Japan represents US pork’s number one value export market
David Mensink, a farmer from Preston, Minn., and Minnesota Pork CEO, David Preisler traveled to Japan in early September to learn more about the world’s most competitive red meat import market and to demonstrate their commitment to serving it. The visit came on the heels of the trade agreement in principle that would bring Japanese tariffs on U.S. beef, pork and other agricultural products in line with tariffs of competitors.
The Heartland Team got a first-hand look at their leading export market, learned more about its potential and what this market can mean to the bottom-line of rural America.
“Japan imports half of its calories and that will not change,” says David Mensink. “After seeing the demand for our pork products first-hand, it’s important for us as an industry to capitalize on this opportunity and do what we can to expand our market share in Japan.”
Mensink adds, “As a producer I enjoyed seeing the connection between the importers, retailers and consumers.”
The 30-member Heartland Team, which included beef, pork, corn and soybean farmers along with other agricultural industry leaders, met with key players in the Japanese trade, toured retail and restaurant sectors, explored Japanese domestic production and overall, gained a better understanding of the potential in the market and how USMEF works to develop the Japanese market for U.S. red meat products.
Mensink noted quality and safety are paramount in the Japanese market and team members were able to answer questions and speak directly about the integrity, quality and safety of U.S. pork and beef. The meetings and events with buyers and with consumers enhanced the image of American farmers.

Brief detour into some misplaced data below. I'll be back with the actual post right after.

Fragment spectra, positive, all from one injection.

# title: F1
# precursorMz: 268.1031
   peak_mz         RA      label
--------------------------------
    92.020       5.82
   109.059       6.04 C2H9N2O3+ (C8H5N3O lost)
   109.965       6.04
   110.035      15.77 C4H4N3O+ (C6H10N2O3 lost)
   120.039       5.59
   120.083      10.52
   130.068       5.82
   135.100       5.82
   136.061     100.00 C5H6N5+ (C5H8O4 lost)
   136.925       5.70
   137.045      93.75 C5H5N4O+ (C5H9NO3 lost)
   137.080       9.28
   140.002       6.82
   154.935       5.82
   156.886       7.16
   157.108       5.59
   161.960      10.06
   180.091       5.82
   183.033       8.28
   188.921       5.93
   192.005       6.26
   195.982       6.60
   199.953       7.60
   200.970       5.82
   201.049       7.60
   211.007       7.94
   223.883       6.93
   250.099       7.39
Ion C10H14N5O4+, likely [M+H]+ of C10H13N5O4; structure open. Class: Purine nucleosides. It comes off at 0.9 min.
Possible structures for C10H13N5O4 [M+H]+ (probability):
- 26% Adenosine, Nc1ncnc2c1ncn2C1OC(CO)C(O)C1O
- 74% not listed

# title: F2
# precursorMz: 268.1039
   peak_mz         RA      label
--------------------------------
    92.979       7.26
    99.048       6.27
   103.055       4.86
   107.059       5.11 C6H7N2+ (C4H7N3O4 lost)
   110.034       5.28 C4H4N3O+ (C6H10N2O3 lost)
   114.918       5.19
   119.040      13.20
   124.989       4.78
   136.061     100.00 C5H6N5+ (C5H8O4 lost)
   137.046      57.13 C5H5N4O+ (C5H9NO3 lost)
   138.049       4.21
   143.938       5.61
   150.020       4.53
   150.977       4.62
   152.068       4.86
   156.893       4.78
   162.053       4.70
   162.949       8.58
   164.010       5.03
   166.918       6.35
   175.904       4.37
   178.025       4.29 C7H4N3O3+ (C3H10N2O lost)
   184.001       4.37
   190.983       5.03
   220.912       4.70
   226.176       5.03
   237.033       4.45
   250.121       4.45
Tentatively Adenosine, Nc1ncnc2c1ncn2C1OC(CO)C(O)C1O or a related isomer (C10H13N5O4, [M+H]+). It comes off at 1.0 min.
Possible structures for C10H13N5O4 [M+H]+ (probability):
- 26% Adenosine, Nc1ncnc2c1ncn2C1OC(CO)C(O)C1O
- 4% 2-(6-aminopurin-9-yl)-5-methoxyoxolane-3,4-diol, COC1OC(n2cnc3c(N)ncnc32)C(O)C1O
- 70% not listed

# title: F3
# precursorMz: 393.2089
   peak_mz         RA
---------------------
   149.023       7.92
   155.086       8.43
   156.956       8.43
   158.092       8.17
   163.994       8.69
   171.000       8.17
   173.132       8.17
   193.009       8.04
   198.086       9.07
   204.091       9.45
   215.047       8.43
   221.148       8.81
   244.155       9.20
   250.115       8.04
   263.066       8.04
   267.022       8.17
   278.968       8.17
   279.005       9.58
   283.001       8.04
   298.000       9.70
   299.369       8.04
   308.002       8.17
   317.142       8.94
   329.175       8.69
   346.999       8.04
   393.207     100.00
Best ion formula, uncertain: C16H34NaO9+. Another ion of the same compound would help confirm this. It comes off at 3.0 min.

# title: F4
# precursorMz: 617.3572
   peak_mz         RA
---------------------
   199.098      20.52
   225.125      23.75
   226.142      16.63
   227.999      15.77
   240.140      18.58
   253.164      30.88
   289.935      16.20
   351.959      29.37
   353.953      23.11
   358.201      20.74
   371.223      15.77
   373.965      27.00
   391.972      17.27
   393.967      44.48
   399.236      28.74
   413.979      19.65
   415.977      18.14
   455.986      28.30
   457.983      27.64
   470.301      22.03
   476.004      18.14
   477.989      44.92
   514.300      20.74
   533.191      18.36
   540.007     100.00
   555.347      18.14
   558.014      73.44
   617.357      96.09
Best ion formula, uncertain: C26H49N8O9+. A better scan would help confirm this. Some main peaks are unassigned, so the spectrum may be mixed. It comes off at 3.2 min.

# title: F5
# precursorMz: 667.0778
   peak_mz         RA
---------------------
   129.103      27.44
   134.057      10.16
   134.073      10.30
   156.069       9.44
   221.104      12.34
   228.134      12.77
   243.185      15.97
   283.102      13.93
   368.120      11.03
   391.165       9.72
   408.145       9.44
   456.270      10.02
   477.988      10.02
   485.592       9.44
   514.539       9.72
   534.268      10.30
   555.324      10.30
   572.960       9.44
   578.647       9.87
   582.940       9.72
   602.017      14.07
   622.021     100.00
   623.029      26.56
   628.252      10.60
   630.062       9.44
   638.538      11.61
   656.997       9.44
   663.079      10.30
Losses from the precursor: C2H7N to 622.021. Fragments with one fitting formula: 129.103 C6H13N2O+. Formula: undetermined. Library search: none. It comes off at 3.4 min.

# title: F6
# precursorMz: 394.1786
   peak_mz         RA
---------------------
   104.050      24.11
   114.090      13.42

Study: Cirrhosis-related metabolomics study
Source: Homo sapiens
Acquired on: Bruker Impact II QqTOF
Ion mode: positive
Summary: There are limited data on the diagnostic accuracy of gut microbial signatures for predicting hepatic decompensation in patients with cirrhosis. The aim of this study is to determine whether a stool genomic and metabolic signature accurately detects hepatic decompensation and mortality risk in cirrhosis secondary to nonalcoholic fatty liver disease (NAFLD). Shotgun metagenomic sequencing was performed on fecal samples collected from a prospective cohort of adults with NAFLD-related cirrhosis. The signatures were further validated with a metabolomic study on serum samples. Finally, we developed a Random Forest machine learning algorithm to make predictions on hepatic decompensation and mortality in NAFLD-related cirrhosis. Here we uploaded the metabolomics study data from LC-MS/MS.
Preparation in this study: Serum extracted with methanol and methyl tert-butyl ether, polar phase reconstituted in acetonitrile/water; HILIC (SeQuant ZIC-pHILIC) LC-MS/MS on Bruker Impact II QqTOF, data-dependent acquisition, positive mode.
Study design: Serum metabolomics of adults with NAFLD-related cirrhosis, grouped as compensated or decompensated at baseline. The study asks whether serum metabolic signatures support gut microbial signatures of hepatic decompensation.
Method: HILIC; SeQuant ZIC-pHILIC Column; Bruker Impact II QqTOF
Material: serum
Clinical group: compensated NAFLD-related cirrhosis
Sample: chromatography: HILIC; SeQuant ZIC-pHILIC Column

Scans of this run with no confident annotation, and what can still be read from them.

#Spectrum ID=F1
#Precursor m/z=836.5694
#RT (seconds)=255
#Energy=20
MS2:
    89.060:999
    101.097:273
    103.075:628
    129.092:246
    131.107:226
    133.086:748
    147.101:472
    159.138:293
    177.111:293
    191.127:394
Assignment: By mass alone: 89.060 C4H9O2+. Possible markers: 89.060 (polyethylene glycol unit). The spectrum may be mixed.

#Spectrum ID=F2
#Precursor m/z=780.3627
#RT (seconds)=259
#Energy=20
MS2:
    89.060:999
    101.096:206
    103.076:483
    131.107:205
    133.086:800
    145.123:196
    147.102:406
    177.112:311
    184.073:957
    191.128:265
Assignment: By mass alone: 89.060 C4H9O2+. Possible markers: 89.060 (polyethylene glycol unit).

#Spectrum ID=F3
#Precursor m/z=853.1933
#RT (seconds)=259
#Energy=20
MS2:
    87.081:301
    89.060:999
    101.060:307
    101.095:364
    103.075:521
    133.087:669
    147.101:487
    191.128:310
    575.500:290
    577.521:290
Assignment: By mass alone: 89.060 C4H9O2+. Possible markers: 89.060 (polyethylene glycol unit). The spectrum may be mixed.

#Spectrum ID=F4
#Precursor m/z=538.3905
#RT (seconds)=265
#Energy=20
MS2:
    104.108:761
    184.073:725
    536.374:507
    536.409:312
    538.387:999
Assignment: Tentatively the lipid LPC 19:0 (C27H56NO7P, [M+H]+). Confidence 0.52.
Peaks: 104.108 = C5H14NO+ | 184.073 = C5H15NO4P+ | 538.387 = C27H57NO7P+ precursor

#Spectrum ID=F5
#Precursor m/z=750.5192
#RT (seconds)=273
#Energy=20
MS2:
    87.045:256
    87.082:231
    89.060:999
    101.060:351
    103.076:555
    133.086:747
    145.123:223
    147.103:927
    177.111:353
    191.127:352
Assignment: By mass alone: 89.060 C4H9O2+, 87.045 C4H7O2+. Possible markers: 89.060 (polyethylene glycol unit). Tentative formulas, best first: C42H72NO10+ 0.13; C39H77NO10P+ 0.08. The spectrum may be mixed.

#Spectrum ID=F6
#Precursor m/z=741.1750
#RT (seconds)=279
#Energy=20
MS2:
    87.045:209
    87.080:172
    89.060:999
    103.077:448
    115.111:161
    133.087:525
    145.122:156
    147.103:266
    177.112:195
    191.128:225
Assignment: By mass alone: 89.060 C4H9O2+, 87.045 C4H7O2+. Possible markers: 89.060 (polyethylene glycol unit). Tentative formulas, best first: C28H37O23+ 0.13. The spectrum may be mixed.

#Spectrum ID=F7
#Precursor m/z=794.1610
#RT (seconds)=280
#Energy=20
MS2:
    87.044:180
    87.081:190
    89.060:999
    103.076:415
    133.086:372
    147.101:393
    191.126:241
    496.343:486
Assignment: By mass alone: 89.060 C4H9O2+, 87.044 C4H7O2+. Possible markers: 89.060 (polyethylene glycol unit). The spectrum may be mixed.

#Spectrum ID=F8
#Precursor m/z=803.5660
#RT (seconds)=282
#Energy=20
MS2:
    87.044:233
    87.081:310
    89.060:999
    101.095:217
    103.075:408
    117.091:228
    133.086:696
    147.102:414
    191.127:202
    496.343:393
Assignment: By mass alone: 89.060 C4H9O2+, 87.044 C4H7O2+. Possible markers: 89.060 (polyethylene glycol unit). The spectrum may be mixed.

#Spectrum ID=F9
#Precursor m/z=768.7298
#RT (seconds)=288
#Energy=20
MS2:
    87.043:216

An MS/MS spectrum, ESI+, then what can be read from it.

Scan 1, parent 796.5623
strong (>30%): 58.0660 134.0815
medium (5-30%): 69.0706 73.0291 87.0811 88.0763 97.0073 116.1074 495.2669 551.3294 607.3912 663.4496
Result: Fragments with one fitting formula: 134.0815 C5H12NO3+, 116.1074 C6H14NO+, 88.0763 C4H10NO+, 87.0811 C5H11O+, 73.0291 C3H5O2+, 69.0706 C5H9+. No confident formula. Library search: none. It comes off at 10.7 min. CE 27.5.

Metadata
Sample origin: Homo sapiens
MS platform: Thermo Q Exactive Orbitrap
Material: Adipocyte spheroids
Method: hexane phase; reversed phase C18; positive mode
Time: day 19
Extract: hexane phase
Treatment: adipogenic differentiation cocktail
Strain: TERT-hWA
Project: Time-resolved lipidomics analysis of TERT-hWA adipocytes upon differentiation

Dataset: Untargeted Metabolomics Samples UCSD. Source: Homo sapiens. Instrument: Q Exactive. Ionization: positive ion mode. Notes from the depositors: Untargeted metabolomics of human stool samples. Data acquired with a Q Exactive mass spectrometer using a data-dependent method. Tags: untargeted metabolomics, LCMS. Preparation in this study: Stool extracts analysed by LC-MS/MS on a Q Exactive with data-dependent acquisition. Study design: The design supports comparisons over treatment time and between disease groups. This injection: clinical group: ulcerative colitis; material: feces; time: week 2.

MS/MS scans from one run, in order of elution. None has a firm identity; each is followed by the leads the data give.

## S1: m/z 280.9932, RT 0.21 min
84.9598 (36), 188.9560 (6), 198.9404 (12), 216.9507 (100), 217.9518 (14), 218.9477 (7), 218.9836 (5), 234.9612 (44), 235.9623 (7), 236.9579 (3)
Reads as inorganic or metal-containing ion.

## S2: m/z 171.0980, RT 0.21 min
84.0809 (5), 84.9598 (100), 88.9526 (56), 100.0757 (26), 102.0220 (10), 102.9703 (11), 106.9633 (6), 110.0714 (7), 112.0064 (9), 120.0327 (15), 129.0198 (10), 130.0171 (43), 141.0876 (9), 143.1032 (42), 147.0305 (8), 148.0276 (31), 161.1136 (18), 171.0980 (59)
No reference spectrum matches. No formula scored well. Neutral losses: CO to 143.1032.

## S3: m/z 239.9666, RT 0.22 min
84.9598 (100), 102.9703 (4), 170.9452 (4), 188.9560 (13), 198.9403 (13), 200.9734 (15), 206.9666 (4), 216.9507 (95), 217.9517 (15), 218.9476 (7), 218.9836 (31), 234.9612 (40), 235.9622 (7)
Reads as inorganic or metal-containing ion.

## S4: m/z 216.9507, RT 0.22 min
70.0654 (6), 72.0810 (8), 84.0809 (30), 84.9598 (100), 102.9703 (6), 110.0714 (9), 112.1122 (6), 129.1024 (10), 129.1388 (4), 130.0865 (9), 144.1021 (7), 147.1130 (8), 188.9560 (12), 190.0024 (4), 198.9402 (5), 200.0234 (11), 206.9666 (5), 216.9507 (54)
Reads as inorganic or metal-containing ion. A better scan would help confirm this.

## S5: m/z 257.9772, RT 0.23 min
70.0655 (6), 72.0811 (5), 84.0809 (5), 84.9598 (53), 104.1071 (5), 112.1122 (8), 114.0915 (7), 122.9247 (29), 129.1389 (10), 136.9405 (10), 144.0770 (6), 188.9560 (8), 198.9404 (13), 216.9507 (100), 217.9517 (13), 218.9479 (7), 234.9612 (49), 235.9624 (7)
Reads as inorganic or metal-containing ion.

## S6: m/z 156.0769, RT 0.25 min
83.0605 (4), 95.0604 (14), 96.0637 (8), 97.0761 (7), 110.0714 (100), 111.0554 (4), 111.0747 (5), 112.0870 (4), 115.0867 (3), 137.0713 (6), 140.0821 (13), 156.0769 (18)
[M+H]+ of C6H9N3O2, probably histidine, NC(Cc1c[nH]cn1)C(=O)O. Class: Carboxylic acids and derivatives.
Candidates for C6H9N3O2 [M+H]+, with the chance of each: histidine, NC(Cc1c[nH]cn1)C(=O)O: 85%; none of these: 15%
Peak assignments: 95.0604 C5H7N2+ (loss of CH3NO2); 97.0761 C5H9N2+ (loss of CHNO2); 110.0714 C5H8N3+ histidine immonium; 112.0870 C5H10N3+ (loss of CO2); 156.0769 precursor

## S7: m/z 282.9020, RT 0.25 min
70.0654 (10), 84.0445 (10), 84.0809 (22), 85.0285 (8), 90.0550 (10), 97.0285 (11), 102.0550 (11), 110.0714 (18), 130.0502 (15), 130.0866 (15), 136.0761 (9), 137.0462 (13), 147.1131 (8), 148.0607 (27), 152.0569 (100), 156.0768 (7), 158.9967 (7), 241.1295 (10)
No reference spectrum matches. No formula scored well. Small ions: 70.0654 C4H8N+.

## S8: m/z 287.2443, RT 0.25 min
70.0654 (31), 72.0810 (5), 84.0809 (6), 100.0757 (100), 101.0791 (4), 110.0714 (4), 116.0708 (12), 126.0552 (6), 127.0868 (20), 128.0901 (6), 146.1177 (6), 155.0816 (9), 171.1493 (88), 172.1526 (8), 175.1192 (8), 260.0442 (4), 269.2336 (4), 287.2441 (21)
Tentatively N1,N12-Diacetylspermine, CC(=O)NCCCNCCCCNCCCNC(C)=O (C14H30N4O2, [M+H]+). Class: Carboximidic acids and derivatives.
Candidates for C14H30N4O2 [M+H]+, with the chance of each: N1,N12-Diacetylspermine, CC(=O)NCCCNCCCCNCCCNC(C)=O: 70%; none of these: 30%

While in Japan, the team received market briefings at the American Embassy from the Foreign Agricultural Service and the Agricultural Trade Office, met with U.S. Packer representatives, the Japan Meat Trader Association and with leading Japanese importers and distributors. The team also toured large retail outlets, witnessed U.S. meat promotions and participated in consumer events.
Retail visits enabled team members to meet with Japanese consumers and learn about their taste preferences. These interactions confirmed for team members that brand-conscious Japanese consumers seek out and trust high-quality, safe products that are often backed by a story.
“Knowing where product comes from and how it is produced is important with Japanese consumers,” says David Preisler. “It is a fascinating and sophisticated market and consumers want assurances about the safety and quality of imported products.”
Already the top value market for U.S. beef and pork, the market holds even more potential if the U.S. can get back on a level playing field. All of U.S. pork and beef’s major competitors gained tariff relief in Japan this year through the Comprehensive and Progressive Agreement for Trans-Pacific Partnership (CPTPP) and the economic partnership agreement between Japan and the European Union.
Preisler adds, “Export success fuels our rural communities and we cannot afford to be at a disadvantage in the world’s market place.”